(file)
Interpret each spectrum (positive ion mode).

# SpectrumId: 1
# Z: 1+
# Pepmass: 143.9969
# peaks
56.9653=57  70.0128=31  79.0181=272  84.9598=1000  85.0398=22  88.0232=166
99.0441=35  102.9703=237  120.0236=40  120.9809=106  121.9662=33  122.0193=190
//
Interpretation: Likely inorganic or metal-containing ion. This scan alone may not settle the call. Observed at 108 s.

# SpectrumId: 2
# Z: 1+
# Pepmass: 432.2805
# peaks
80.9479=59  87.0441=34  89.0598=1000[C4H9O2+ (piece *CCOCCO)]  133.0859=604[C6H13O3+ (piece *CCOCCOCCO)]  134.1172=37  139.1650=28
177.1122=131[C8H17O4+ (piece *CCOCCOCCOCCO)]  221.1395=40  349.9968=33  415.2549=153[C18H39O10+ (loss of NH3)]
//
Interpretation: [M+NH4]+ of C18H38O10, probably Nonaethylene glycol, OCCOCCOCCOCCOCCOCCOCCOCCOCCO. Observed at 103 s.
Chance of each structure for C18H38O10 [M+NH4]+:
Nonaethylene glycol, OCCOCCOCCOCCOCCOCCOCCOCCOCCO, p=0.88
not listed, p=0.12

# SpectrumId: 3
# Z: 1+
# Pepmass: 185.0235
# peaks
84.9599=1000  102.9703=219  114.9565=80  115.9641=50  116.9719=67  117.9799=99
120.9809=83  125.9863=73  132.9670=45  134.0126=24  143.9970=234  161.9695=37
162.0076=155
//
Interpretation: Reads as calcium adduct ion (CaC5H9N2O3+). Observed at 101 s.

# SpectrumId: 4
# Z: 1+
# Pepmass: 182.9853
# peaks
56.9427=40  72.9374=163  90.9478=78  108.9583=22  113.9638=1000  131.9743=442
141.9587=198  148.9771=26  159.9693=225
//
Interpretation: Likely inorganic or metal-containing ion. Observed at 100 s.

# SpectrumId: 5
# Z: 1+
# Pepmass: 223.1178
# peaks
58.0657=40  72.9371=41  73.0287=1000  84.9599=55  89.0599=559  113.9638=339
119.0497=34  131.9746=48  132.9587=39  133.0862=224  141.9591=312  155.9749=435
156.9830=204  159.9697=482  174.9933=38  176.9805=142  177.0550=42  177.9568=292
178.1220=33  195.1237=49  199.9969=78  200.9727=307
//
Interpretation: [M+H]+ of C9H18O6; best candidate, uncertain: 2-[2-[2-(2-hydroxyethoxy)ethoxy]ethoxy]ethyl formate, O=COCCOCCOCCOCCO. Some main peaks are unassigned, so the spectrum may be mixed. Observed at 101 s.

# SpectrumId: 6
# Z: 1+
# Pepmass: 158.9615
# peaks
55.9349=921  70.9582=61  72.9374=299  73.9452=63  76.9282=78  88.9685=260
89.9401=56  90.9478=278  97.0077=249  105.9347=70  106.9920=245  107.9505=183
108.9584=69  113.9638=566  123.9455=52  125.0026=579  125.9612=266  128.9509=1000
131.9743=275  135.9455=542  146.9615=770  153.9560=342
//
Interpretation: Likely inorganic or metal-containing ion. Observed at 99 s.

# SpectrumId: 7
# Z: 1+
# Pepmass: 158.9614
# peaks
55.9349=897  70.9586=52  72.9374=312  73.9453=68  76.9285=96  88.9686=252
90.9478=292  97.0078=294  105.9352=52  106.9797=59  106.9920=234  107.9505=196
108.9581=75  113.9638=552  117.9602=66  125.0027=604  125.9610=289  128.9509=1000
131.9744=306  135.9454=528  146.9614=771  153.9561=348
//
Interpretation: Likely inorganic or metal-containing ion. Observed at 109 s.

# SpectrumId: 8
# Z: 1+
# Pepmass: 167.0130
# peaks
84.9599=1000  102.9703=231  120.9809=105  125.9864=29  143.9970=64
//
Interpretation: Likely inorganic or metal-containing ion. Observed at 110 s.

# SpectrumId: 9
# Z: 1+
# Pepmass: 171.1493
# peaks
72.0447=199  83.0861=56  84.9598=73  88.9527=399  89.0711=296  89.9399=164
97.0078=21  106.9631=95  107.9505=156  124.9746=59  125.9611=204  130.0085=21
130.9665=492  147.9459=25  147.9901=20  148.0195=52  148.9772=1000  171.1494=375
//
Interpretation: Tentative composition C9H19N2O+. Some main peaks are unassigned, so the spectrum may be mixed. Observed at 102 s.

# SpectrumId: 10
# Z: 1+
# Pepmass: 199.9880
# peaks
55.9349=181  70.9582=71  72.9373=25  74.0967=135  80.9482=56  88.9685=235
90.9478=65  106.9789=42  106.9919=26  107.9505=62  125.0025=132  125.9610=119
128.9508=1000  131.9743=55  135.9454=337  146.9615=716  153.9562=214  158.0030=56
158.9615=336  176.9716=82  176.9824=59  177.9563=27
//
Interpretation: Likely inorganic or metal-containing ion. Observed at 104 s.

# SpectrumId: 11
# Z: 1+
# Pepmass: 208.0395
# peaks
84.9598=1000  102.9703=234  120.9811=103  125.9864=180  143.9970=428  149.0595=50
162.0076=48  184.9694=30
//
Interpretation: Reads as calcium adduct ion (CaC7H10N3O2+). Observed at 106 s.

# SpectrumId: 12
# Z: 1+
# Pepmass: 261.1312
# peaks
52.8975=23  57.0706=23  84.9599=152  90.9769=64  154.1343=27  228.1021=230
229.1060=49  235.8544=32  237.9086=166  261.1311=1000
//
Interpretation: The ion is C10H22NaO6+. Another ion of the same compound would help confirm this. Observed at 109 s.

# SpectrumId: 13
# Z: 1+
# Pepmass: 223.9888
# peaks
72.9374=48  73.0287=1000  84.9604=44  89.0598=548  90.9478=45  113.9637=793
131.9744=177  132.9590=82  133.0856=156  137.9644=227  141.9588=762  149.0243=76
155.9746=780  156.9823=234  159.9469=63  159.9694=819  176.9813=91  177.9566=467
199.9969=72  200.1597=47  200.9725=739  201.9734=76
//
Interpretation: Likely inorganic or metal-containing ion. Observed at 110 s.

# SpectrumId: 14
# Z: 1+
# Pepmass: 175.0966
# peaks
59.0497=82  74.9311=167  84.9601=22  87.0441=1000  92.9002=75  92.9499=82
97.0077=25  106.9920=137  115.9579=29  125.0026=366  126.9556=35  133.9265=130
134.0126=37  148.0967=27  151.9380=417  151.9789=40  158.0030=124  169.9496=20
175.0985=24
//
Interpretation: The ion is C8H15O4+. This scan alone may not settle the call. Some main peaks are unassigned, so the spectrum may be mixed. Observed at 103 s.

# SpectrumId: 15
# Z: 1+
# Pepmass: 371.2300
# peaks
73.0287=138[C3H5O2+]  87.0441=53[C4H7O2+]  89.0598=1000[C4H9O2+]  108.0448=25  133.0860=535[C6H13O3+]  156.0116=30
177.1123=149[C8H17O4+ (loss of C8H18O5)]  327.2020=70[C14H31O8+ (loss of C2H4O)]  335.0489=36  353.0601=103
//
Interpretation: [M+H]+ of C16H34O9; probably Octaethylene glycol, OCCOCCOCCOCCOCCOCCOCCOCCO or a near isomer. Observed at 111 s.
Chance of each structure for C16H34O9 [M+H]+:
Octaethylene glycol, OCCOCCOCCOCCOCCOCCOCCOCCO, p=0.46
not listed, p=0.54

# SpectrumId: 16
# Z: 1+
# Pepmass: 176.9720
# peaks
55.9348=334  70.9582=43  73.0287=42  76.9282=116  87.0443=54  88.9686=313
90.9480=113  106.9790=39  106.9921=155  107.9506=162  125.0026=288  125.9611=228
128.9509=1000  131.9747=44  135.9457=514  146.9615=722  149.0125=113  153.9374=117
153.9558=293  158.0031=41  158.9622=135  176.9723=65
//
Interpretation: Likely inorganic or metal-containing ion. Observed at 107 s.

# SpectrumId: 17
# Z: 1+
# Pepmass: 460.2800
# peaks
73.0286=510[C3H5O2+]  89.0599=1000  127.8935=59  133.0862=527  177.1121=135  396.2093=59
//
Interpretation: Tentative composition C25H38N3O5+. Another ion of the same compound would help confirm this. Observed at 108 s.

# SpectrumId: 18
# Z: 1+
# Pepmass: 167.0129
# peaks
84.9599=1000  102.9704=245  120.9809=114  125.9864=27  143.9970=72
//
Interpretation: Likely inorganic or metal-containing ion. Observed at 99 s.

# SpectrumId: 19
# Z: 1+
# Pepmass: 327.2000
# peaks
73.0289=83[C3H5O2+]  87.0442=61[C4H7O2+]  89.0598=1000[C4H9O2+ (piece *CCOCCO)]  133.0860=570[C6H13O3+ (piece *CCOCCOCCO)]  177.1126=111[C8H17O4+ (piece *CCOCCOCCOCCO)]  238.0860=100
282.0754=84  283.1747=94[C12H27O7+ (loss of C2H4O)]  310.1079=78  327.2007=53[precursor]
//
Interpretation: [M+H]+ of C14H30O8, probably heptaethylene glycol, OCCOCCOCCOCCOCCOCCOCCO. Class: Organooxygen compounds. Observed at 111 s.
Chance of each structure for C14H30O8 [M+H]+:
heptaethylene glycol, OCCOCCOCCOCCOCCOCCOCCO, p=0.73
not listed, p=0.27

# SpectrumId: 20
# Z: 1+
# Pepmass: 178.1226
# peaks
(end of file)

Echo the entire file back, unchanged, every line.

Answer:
Interpret each spectrum (positive ion mode).

# SpectrumId: 1
# Z: 1+
# Pepmass: 143.9969
# peaks
56.9653=57  70.0128=31  79.0181=272  84.9598=1000  85.0398=22  88.0232=166
99.0441=35  102.9703=237  120.0236=40  120.9809=106  121.9662=33  122.0193=190
//
Interpretation: Likely inorganic or metal-containing ion. This scan alone may not settle the call. Observed at 108 s.

# SpectrumId: 2
# Z: 1+
# Pepmass: 432.2805
# peaks
80.9479=59  87.0441=34  89.0598=1000[C4H9O2+ (piece *CCOCCO)]  133.0859=604[C6H13O3+ (piece *CCOCCOCCO)]  134.1172=37  139.1650=28
177.1122=131[C8H17O4+ (piece *CCOCCOCCOCCO)]  221.1395=40  349.9968=33  415.2549=153[C18H39O10+ (loss of NH3)]
//
Interpretation: [M+NH4]+ of C18H38O10, probably Nonaethylene glycol, OCCOCCOCCOCCOCCOCCOCCOCCOCCO. Observed at 103 s.
Chance of each structure for C18H38O10 [M+NH4]+:
Nonaethylene glycol, OCCOCCOCCOCCOCCOCCOCCOCCOCCO, p=0.88
not listed, p=0.12

# SpectrumId: 3
# Z: 1+
# Pepmass: 185.0235
# peaks
84.9599=1000  102.9703=219  114.9565=80  115.9641=50  116.9719=67  117.9799=99
120.9809=83  125.9863=73  132.9670=45  134.0126=24  143.9970=234  161.9695=37
162.0076=155
//
Interpretation: Reads as calcium adduct ion (CaC5H9N2O3+). Observed at 101 s.

# SpectrumId: 4
# Z: 1+
# Pepmass: 182.9853
# peaks
56.9427=40  72.9374=163  90.9478=78  108.9583=22  113.9638=1000  131.9743=442
141.9587=198  148.9771=26  159.9693=225
//
Interpretation: Likely inorganic or metal-containing ion. Observed at 100 s.

# SpectrumId: 5
# Z: 1+
# Pepmass: 223.1178
# peaks
58.0657=40  72.9371=41  73.0287=1000  84.9599=55  89.0599=559  113.9638=339
119.0497=34  131.9746=48  132.9587=39  133.0862=224  141.9591=312  155.9749=435
156.9830=204  159.9697=482  174.9933=38  176.9805=142  177.0550=42  177.9568=292
178.1220=33  195.1237=49  199.9969=78  200.9727=307
//
Interpretation: [M+H]+ of C9H18O6; best candidate, uncertain: 2-[2-[2-(2-hydroxyethoxy)ethoxy]ethoxy]ethyl formate, O=COCCOCCOCCOCCO. Some main peaks are unassigned, so the spectrum may be mixed. Observed at 101 s.

# SpectrumId: 6
# Z: 1+
# Pepmass: 158.9615
# peaks
55.9349=921  70.9582=61  72.9374=299  73.9452=63  76.9282=78  88.9685=260
89.9401=56  90.9478=278  97.0077=249  105.9347=70  106.9920=245  107.9505=183
108.9584=69  113.9638=566  123.9455=52  125.0026=579  125.9612=266  128.9509=1000
131.9743=275  135.9455=542  146.9615=770  153.9560=342
//
Interpretation: Likely inorganic or metal-containing ion. Observed at 99 s.

# SpectrumId: 7
# Z: 1+
# Pepmass: 158.9614
# peaks
55.9349=897  70.9586=52  72.9374=312  73.9453=68  76.9285=96  88.9686=252
90.9478=292  97.0078=294  105.9352=52  106.9797=59  106.9920=234  107.9505=196
108.9581=75  113.9638=552  117.9602=66  125.0027=604  125.9610=289  128.9509=1000
131.9744=306  135.9454=528  146.9614=771  153.9561=348
//
Interpretation: Likely inorganic or metal-containing ion. Observed at 109 s.

# SpectrumId: 8
# Z: 1+
# Pepmass: 167.0130
# peaks
84.9599=1000  102.9703=231  120.9809=105  125.9864=29  143.9970=64
//
Interpretation: Likely inorganic or metal-containing ion. Observed at 110 s.

# SpectrumId: 9
# Z: 1+
# Pepmass: 171.1493
# peaks
72.0447=199  83.0861=56  84.9598=73  88.9527=399  89.0711=296  89.9399=164
97.0078=21  106.9631=95  107.9505=156  124.9746=59  125.9611=204  130.0085=21
130.9665=492  147.9459=25  147.9901=20  148.0195=52  148.9772=1000  171.1494=375
//
Interpretation: Tentative composition C9H19N2O+. Some main peaks are unassigned, so the spectrum may be mixed. Observed at 102 s.

# SpectrumId: 10
# Z: 1+
# Pepmass: 199.9880
# peaks
55.9349=181  70.9582=71  72.9373=25  74.0967=135  80.9482=56  88.9685=235
90.9478=65  106.9789=42  106.9919=26  107.9505=62  125.0025=132  125.9610=119
128.9508=1000  131.9743=55  135.9454=337  146.9615=716  153.9562=214  158.0030=56
158.9615=336  176.9716=82  176.9824=59  177.9563=27
//
Interpretation: Likely inorganic or metal-containing ion. Observed at 104 s.

# SpectrumId: 11
# Z: 1+
# Pepmass: 208.0395
# peaks
84.9598=1000  102.9703=234  120.9811=103  125.9864=180  143.9970=428  149.0595=50
162.0076=48  184.9694=30
//
Interpretation: Reads as calcium adduct ion (CaC7H10N3O2+). Observed at 106 s.

# SpectrumId: 12
# Z: 1+
# Pepmass: 261.1312
# peaks
52.8975=23  57.0706=23  84.9599=152  90.9769=64  154.1343=27  228.1021=230
229.1060=49  235.8544=32  237.9086=166  261.1311=1000
//
Interpretation: The ion is C10H22NaO6+. Another ion of the same compound would help confirm this. Observed at 109 s.

# SpectrumId: 13
# Z: 1+
# Pepmass: 223.9888
# peaks
72.9374=48  73.0287=1000  84.9604=44  89.0598=548  90.9478=45  113.9637=793
131.9744=177  132.9590=82  133.0856=156  137.9644=227  141.9588=762  149.0243=76
155.9746=780  156.9823=234  159.9469=63  159.9694=819  176.9813=91  177.9566=467
199.9969=72  200.1597=47  200.9725=739  201.9734=76
//
Interpretation: Likely inorganic or metal-containing ion. Observed at 110 s.

# SpectrumId: 14
# Z: 1+
# Pepmass: 175.0966
# peaks
59.0497=82  74.9311=167  84.9601=22  87.0441=1000  92.9002=75  92.9499=82
97.0077=25  106.9920=137  115.9579=29  125.0026=366  126.9556=35  133.9265=130
134.0126=37  148.0967=27  151.9380=417  151.9789=40  158.0030=124  169.9496=20
175.0985=24
//
Interpretation: The ion is C8H15O4+. This scan alone may not settle the call. Some main peaks are unassigned, so the spectrum may be mixed. Observed at 103 s.

# SpectrumId: 15
# Z: 1+
# Pepmass: 371.2300
# peaks
73.0287=138[C3H5O2+]  87.0441=53[C4H7O2+]  89.0598=1000[C4H9O2+]  108.0448=25  133.0860=535[C6H13O3+]  156.0116=30
177.1123=149[C8H17O4+ (loss of C8H18O5)]  327.2020=70[C14H31O8+ (loss of C2H4O)]  335.0489=36  353.0601=103
//
Interpretation: [M+H]+ of C16H34O9; probably Octaethylene glycol, OCCOCCOCCOCCOCCOCCOCCOCCO or a near isomer. Observed at 111 s.
Chance of each structure for C16H34O9 [M+H]+:
Octaethylene glycol, OCCOCCOCCOCCOCCOCCOCCOCCO, p=0.46
not listed, p=0.54

# SpectrumId: 16
# Z: 1+
# Pepmass: 176.9720
# peaks
55.9348=334  70.9582=43  73.0287=42  76.9282=116  87.0443=54  88.9686=313
90.9480=113  106.9790=39  106.9921=155  107.9506=162  125.0026=288  125.9611=228
128.9509=1000  131.9747=44  135.9457=514  146.9615=722  149.0125=113  153.9374=117
153.9558=293  158.0031=41  158.9622=135  176.9723=65
//
Interpretation: Likely inorganic or metal-containing ion. Observed at 107 s.

# SpectrumId: 17
# Z: 1+
# Pepmass: 460.2800
# peaks
73.0286=510[C3H5O2+]  89.0599=1000  127.8935=59  133.0862=527  177.1121=135  396.2093=59
//
Interpretation: Tentative composition C25H38N3O5+. Another ion of the same compound would help confirm this. Observed at 108 s.

# SpectrumId: 18
# Z: 1+
# Pepmass: 167.0129
# peaks
84.9599=1000  102.9704=245  120.9809=114  125.9864=27  143.9970=72
//
Interpretation: Likely inorganic or metal-containing ion. Observed at 99 s.

# SpectrumId: 19
# Z: 1+
# Pepmass: 327.2000
# peaks
73.0289=83[C3H5O2+]  87.0442=61[C4H7O2+]  89.0598=1000[C4H9O2+ (piece *CCOCCO)]  133.0860=570[C6H13O3+ (piece *CCOCCOCCO)]  177.1126=111[C8H17O4+ (piece *CCOCCOCCOCCO)]  238.0860=100
282.0754=84  283.1747=94[C12H27O7+ (loss of C2H4O)]  310.1079=78  327.2007=53[precursor]
//
Interpretation: [M+H]+ of C14H30O8, probably heptaethylene glycol, OCCOCCOCCOCCOCCOCCOCCO. Class: Organooxygen compounds. Observed at 111 s.
Chance of each structure for C14H30O8 [M+H]+:
heptaethylene glycol, OCCOCCOCCOCCOCCOCCOCCO, p=0.73
not listed, p=0.27

# SpectrumId: 20
# Z: 1+
# Pepmass: 178.1226
# peaks